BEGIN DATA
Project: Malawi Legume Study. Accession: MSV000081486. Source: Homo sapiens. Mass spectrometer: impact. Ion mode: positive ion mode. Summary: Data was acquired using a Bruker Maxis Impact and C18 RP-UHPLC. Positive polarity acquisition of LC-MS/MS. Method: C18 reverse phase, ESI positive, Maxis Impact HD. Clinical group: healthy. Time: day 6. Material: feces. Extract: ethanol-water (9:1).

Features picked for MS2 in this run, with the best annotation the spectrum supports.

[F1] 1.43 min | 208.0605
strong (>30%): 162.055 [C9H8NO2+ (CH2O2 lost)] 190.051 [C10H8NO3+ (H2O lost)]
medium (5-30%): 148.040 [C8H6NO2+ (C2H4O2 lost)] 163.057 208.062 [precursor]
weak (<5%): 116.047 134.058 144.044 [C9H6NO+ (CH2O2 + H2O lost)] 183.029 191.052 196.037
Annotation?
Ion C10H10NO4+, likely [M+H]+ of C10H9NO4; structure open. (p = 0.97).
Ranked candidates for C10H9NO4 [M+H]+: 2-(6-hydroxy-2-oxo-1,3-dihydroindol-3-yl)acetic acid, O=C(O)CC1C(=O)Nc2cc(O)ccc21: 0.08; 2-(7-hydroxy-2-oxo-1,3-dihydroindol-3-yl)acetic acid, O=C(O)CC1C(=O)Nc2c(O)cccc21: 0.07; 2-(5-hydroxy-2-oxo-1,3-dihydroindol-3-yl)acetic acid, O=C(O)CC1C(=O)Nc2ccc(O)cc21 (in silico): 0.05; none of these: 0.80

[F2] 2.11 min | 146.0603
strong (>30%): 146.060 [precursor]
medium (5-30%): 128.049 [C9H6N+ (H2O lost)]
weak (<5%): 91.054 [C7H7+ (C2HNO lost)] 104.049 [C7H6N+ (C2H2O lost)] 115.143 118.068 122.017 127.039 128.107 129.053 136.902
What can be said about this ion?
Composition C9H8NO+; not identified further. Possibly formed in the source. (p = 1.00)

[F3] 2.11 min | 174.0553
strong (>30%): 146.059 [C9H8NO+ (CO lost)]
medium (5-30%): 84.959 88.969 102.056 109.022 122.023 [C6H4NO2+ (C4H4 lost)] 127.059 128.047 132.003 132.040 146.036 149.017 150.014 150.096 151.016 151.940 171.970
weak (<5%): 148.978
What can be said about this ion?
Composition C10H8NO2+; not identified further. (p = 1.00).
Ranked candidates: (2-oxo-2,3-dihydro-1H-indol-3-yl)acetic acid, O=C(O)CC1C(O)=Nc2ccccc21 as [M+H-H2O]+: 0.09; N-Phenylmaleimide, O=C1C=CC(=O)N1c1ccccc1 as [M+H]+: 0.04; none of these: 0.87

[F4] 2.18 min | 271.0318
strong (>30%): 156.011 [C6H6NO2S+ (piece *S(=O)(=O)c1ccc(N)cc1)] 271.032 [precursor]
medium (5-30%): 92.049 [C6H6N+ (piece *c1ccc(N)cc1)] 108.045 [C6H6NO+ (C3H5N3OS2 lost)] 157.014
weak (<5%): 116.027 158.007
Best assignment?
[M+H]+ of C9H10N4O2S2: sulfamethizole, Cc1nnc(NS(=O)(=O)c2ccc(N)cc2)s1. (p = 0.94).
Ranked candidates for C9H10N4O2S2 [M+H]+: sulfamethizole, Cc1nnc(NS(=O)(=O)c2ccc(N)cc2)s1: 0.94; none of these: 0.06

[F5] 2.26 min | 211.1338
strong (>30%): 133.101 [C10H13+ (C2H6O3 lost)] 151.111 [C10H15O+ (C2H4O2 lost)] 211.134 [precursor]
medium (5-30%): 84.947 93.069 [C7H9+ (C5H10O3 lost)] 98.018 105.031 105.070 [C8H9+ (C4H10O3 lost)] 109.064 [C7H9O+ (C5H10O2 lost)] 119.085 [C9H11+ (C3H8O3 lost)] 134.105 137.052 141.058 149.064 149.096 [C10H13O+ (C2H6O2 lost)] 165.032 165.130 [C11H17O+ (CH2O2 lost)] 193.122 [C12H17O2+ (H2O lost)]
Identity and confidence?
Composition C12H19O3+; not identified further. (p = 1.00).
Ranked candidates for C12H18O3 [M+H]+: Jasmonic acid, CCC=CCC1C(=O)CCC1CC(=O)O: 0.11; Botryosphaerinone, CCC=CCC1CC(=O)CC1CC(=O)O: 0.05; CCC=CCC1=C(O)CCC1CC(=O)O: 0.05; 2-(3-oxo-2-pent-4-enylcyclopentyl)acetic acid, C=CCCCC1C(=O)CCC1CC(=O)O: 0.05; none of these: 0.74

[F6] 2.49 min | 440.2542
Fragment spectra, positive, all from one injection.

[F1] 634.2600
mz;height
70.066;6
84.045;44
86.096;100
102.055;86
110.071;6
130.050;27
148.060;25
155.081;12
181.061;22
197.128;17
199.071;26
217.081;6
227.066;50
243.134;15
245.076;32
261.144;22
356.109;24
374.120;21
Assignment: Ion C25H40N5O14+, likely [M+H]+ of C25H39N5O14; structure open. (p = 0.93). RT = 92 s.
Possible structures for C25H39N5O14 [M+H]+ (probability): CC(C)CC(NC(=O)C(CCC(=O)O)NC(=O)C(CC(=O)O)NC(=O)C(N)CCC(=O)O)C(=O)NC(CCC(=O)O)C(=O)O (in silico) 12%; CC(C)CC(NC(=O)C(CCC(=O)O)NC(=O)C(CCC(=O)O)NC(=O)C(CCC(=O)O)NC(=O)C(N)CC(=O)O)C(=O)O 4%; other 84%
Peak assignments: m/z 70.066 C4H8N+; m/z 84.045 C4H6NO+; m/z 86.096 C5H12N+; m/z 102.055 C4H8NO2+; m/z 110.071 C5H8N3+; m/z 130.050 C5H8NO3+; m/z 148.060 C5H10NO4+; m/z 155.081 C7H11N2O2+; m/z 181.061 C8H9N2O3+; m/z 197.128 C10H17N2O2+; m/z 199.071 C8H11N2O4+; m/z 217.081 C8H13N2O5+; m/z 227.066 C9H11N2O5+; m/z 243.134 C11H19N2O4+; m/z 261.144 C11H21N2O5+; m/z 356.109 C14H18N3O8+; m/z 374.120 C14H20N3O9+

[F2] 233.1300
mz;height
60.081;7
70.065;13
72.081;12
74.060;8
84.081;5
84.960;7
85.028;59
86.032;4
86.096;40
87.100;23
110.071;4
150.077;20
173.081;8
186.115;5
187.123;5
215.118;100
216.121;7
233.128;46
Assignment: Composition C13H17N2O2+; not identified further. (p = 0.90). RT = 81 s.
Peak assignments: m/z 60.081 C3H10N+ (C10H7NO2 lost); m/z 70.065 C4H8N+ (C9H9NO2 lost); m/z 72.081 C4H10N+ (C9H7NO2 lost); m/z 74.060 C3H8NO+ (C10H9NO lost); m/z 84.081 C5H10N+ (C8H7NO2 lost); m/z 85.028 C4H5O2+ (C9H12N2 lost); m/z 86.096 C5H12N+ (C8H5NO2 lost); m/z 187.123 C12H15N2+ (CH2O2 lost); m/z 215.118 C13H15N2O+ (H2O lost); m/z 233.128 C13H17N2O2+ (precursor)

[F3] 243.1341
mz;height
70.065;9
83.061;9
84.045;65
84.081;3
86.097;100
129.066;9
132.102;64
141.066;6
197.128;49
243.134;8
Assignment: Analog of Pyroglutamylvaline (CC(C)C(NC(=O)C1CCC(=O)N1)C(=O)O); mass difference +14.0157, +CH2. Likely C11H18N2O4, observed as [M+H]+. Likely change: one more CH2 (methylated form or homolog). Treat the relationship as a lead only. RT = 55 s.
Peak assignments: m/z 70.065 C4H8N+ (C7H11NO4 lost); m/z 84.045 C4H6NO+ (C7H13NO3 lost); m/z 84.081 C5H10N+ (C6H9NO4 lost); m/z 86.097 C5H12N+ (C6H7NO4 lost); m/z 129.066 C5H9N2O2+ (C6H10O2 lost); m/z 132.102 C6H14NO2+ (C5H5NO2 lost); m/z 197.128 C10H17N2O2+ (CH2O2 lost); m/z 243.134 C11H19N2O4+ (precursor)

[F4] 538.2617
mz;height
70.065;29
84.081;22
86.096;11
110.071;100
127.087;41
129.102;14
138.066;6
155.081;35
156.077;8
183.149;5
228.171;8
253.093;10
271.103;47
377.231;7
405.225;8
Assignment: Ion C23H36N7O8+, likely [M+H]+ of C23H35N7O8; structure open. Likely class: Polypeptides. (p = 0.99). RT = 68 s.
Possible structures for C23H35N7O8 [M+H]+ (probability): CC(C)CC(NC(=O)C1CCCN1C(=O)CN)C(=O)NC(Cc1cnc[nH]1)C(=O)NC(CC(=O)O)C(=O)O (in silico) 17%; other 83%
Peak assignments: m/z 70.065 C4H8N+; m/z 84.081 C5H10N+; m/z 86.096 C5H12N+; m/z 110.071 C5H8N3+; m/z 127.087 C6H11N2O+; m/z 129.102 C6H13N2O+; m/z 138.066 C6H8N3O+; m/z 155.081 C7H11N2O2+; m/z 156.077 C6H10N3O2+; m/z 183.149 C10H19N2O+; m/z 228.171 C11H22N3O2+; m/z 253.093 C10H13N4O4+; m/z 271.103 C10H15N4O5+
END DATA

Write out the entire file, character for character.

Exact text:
Project: Malawi Legume Study. Accession: MSV000081486. Source: Homo sapiens. Mass spectrometer: impact. Ion mode: positive ion mode. Summary: Data was acquired using a Bruker Maxis Impact and C18 RP-UHPLC. Positive polarity acquisition of LC-MS/MS. Method: C18 reverse phase, ESI positive, Maxis Impact HD. Clinical group: healthy. Time: day 6. Material: feces. Extract: ethanol-water (9:1).

Features picked for MS2 in this run, with the best annotation the spectrum supports.

[F1] 1.43 min | 208.0605
strong (>30%): 162.055 [C9H8NO2+ (CH2O2 lost)] 190.051 [C10H8NO3+ (H2O lost)]
medium (5-30%): 148.040 [C8H6NO2+ (C2H4O2 lost)] 163.057 208.062 [precursor]
weak (<5%): 116.047 134.058 144.044 [C9H6NO+ (CH2O2 + H2O lost)] 183.029 191.052 196.037
Annotation?
Ion C10H10NO4+, likely [M+H]+ of C10H9NO4; structure open. (p = 0.97).
Ranked candidates for C10H9NO4 [M+H]+: 2-(6-hydroxy-2-oxo-1,3-dihydroindol-3-yl)acetic acid, O=C(O)CC1C(=O)Nc2cc(O)ccc21: 0.08; 2-(7-hydroxy-2-oxo-1,3-dihydroindol-3-yl)acetic acid, O=C(O)CC1C(=O)Nc2c(O)cccc21: 0.07; 2-(5-hydroxy-2-oxo-1,3-dihydroindol-3-yl)acetic acid, O=C(O)CC1C(=O)Nc2ccc(O)cc21 (in silico): 0.05; none of these: 0.80

[F2] 2.11 min | 146.0603
strong (>30%): 146.060 [precursor]
medium (5-30%): 128.049 [C9H6N+ (H2O lost)]
weak (<5%): 91.054 [C7H7+ (C2HNO lost)] 104.049 [C7H6N+ (C2H2O lost)] 115.143 118.068 122.017 127.039 128.107 129.053 136.902
What can be said about this ion?
Composition C9H8NO+; not identified further. Possibly formed in the source. (p = 1.00)

[F3] 2.11 min | 174.0553
strong (>30%): 146.059 [C9H8NO+ (CO lost)]
medium (5-30%): 84.959 88.969 102.056 109.022 122.023 [C6H4NO2+ (C4H4 lost)] 127.059 128.047 132.003 132.040 146.036 149.017 150.014 150.096 151.016 151.940 171.970
weak (<5%): 148.978
What can be said about this ion?
Composition C10H8NO2+; not identified further. (p = 1.00).
Ranked candidates: (2-oxo-2,3-dihydro-1H-indol-3-yl)acetic acid, O=C(O)CC1C(O)=Nc2ccccc21 as [M+H-H2O]+: 0.09; N-Phenylmaleimide, O=C1C=CC(=O)N1c1ccccc1 as [M+H]+: 0.04; none of these: 0.87

[F4] 2.18 min | 271.0318
strong (>30%): 156.011 [C6H6NO2S+ (piece *S(=O)(=O)c1ccc(N)cc1)] 271.032 [precursor]
medium (5-30%): 92.049 [C6H6N+ (piece *c1ccc(N)cc1)] 108.045 [C6H6NO+ (C3H5N3OS2 lost)] 157.014
weak (<5%): 116.027 158.007
Best assignment?
[M+H]+ of C9H10N4O2S2: sulfamethizole, Cc1nnc(NS(=O)(=O)c2ccc(N)cc2)s1. (p = 0.94).
Ranked candidates for C9H10N4O2S2 [M+H]+: sulfamethizole, Cc1nnc(NS(=O)(=O)c2ccc(N)cc2)s1: 0.94; none of these: 0.06

[F5] 2.26 min | 211.1338
strong (>30%): 133.101 [C10H13+ (C2H6O3 lost)] 151.111 [C10H15O+ (C2H4O2 lost)] 211.134 [precursor]
medium (5-30%): 84.947 93.069 [C7H9+ (C5H10O3 lost)] 98.018 105.031 105.070 [C8H9+ (C4H10O3 lost)] 109.064 [C7H9O+ (C5H10O2 lost)] 119.085 [C9H11+ (C3H8O3 lost)] 134.105 137.052 141.058 149.064 149.096 [C10H13O+ (C2H6O2 lost)] 165.032 165.130 [C11H17O+ (CH2O2 lost)] 193.122 [C12H17O2+ (H2O lost)]
Identity and confidence?
Composition C12H19O3+; not identified further. (p = 1.00).
Ranked candidates for C12H18O3 [M+H]+: Jasmonic acid, CCC=CCC1C(=O)CCC1CC(=O)O: 0.11; Botryosphaerinone, CCC=CCC1CC(=O)CC1CC(=O)O: 0.05; CCC=CCC1=C(O)CCC1CC(=O)O: 0.05; 2-(3-oxo-2-pent-4-enylcyclopentyl)acetic acid, C=CCCCC1C(=O)CCC1CC(=O)O: 0.05; none of these: 0.74

[F6] 2.49 min | 440.2542
Fragment spectra, positive, all from one injection.

[F1] 634.2600
mz;height
70.066;6
84.045;44
86.096;100
102.055;86
110.071;6
130.050;27
148.060;25
155.081;12
181.061;22
197.128;17
199.071;26
217.081;6
227.066;50
243.134;15
245.076;32
261.144;22
356.109;24
374.120;21
Assignment: Ion C25H40N5O14+, likely [M+H]+ of C25H39N5O14; structure open. (p = 0.93). RT = 92 s.
Possible structures for C25H39N5O14 [M+H]+ (probability): CC(C)CC(NC(=O)C(CCC(=O)O)NC(=O)C(CC(=O)O)NC(=O)C(N)CCC(=O)O)C(=O)NC(CCC(=O)O)C(=O)O (in silico) 12%; CC(C)CC(NC(=O)C(CCC(=O)O)NC(=O)C(CCC(=O)O)NC(=O)C(CCC(=O)O)NC(=O)C(N)CC(=O)O)C(=O)O 4%; other 84%
Peak assignments: m/z 70.066 C4H8N+; m/z 84.045 C4H6NO+; m/z 86.096 C5H12N+; m/z 102.055 C4H8NO2+; m/z 110.071 C5H8N3+; m/z 130.050 C5H8NO3+; m/z 148.060 C5H10NO4+; m/z 155.081 C7H11N2O2+; m/z 181.061 C8H9N2O3+; m/z 197.128 C10H17N2O2+; m/z 199.071 C8H11N2O4+; m/z 217.081 C8H13N2O5+; m/z 227.066 C9H11N2O5+; m/z 243.134 C11H19N2O4+; m/z 261.144 C11H21N2O5+; m/z 356.109 C14H18N3O8+; m/z 374.120 C14H20N3O9+

[F2] 233.1300
mz;height
60.081;7
70.065;13
72.081;12
74.060;8
84.081;5
84.960;7
85.028;59
86.032;4
86.096;40
87.100;23
110.071;4
150.077;20
173.081;8
186.115;5
187.123;5
215.118;100
216.121;7
233.128;46
Assignment: Composition C13H17N2O2+; not identified further. (p = 0.90). RT = 81 s.
Peak assignments: m/z 60.081 C3H10N+ (C10H7NO2 lost); m/z 70.065 C4H8N+ (C9H9NO2 lost); m/z 72.081 C4H10N+ (C9H7NO2 lost); m/z 74.060 C3H8NO+ (C10H9NO lost); m/z 84.081 C5H10N+ (C8H7NO2 lost); m/z 85.028 C4H5O2+ (C9H12N2 lost); m/z 86.096 C5H12N+ (C8H5NO2 lost); m/z 187.123 C12H15N2+ (CH2O2 lost); m/z 215.118 C13H15N2O+ (H2O lost); m/z 233.128 C13H17N2O2+ (precursor)

[F3] 243.1341
mz;height
70.065;9
83.061;9
84.045;65
84.081;3
86.097;100
129.066;9
132.102;64
141.066;6
197.128;49
243.134;8
Assignment: Analog of Pyroglutamylvaline (CC(C)C(NC(=O)C1CCC(=O)N1)C(=O)O); mass difference +14.0157, +CH2. Likely C11H18N2O4, observed as [M+H]+. Likely change: one more CH2 (methylated form or homolog). Treat the relationship as a lead only. RT = 55 s.
Peak assignments: m/z 70.065 C4H8N+ (C7H11NO4 lost); m/z 84.045 C4H6NO+ (C7H13NO3 lost); m/z 84.081 C5H10N+ (C6H9NO4 lost); m/z 86.097 C5H12N+ (C6H7NO4 lost); m/z 129.066 C5H9N2O2+ (C6H10O2 lost); m/z 132.102 C6H14NO2+ (C5H5NO2 lost); m/z 197.128 C10H17N2O2+ (CH2O2 lost); m/z 243.134 C11H19N2O4+ (precursor)

[F4] 538.2617
mz;height
70.065;29
84.081;22
86.096;11
110.071;100
127.087;41
129.102;14
138.066;6
155.081;35
156.077;8
183.149;5
228.171;8
253.093;10
271.103;47
377.231;7
405.225;8
Assignment: Ion C23H36N7O8+, likely [M+H]+ of C23H35N7O8; structure open. Likely class: Polypeptides. (p = 0.99). RT = 68 s.
Possible structures for C23H35N7O8 [M+H]+ (probability): CC(C)CC(NC(=O)C1CCCN1C(=O)CN)C(=O)NC(Cc1cnc[nH]1)C(=O)NC(CC(=O)O)C(=O)O (in silico) 17%; other 83%
Peak assignments: m/z 70.065 C4H8N+; m/z 84.081 C5H10N+; m/z 86.096 C5H12N+; m/z 110.071 C5H8N3+; m/z 127.087 C6H11N2O+; m/z 129.102 C6H13N2O+; m/z 138.066 C6H8N3O+; m/z 155.081 C7H11N2O2+; m/z 156.077 C6H10N3O2+; m/z 183.149 C10H19N2O+; m/z 228.171 C11H22N3O2+; m/z 253.093 C10H13N4O4+; m/z 271.103 C10H15N4O5+